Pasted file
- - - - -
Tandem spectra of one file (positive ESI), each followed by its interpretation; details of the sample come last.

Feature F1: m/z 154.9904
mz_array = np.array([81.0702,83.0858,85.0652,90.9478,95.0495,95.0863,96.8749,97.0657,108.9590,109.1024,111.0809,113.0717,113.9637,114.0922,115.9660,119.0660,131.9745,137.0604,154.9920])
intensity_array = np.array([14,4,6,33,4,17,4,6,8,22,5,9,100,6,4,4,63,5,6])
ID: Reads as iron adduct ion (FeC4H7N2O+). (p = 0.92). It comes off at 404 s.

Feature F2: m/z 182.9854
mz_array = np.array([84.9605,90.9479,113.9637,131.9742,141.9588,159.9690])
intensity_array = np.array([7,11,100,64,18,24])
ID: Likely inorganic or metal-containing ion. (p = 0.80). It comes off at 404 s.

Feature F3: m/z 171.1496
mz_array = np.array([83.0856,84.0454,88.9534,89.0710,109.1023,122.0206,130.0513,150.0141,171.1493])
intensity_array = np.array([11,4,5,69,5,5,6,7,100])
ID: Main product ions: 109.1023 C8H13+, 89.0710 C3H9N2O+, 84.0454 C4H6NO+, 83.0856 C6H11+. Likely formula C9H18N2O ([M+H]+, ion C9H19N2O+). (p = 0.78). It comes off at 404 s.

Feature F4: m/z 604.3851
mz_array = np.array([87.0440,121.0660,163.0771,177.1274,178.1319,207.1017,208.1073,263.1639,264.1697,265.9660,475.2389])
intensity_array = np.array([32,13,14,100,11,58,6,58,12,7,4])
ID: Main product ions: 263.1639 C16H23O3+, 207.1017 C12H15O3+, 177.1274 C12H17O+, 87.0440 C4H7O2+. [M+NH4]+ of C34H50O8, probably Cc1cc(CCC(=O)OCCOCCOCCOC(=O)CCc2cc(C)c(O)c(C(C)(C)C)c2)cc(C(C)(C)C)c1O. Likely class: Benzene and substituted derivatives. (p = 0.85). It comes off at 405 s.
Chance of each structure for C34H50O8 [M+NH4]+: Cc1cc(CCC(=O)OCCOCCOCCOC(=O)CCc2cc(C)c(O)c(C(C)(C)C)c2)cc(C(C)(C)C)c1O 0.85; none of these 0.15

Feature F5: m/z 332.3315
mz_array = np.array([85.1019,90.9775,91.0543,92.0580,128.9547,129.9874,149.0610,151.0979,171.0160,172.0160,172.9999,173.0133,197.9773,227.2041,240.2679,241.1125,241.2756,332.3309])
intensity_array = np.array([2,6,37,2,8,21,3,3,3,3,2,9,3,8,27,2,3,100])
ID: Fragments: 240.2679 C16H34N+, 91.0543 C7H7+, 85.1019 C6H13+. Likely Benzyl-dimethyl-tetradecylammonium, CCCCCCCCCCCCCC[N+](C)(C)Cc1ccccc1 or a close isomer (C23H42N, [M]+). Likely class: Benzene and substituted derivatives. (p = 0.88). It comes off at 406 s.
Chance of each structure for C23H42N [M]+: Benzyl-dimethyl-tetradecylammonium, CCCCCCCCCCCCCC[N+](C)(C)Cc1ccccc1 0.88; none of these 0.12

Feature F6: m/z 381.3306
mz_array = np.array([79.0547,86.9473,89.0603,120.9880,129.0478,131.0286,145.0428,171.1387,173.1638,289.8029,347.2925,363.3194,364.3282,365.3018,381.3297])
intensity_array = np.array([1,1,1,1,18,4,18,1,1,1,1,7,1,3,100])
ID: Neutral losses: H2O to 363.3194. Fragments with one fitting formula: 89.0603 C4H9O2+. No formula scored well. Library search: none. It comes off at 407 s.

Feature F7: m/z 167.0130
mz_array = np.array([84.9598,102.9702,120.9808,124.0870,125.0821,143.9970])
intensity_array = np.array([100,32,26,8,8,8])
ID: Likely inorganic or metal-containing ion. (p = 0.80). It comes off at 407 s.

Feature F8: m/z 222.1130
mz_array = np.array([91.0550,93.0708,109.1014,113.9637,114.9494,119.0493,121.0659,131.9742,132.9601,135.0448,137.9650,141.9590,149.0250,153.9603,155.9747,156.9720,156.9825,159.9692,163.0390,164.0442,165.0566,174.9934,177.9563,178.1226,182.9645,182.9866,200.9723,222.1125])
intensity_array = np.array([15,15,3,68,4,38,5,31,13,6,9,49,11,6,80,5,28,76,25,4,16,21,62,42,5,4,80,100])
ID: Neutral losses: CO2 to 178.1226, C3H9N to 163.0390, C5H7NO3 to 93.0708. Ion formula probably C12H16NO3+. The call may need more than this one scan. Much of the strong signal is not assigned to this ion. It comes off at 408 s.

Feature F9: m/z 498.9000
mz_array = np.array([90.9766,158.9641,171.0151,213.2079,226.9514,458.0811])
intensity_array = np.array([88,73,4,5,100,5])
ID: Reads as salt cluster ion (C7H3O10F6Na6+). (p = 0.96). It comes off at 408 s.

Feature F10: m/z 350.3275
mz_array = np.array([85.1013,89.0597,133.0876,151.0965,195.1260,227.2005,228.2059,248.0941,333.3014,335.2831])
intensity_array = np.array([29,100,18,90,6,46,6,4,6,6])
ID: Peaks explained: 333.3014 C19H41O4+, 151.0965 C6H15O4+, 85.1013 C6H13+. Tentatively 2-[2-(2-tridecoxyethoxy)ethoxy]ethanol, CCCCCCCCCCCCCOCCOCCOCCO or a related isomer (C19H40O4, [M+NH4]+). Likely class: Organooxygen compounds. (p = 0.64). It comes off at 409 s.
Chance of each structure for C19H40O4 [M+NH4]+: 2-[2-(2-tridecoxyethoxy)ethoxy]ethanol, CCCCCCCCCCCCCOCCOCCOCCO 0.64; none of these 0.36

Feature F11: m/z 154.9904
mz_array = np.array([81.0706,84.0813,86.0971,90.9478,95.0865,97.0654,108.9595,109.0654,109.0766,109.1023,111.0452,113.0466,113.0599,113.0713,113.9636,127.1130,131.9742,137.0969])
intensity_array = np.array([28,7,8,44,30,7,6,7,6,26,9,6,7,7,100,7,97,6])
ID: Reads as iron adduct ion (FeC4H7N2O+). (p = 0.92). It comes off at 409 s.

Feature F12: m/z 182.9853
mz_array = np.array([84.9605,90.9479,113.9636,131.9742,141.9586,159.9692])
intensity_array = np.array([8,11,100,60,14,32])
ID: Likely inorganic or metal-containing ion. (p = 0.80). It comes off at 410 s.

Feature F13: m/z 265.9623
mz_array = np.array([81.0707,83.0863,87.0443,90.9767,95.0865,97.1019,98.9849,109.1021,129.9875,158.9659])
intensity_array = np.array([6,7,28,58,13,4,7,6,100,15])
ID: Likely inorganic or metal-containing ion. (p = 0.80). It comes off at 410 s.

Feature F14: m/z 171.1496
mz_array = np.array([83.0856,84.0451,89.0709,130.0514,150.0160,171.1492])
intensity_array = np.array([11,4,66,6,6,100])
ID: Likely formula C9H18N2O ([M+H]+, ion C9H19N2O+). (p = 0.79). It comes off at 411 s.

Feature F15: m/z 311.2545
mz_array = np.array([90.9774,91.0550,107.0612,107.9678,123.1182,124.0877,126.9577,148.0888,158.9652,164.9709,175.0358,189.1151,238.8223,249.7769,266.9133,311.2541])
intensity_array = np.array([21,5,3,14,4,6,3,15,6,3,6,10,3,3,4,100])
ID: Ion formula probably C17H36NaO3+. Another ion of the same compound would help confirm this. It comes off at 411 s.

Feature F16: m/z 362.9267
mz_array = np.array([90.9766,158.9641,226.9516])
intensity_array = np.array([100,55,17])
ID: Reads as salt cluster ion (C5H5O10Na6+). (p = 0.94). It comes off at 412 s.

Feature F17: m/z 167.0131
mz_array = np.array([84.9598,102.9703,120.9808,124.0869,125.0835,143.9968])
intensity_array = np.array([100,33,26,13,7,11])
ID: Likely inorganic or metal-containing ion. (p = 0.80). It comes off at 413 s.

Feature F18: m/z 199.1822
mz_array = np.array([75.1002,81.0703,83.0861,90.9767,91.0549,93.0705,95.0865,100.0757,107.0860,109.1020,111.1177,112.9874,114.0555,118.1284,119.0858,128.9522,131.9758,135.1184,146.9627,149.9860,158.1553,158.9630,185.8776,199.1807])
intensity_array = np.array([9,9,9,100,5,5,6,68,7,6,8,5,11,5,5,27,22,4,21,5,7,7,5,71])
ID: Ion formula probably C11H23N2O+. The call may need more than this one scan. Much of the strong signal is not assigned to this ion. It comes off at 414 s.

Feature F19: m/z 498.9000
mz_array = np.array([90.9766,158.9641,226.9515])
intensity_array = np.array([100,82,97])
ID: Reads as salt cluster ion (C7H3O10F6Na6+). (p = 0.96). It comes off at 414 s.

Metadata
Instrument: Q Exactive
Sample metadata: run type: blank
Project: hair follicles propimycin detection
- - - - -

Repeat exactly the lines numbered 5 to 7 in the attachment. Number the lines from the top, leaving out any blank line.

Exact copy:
ID: Reads as iron adduct ion (FeC4H7N2O+). (p = 0.92). It comes off at 404 s.

Feature F2: m/z 182.9854
mz_array = np.array([84.9605,90.9479,113.9637,131.9742,141.9588,159.9690])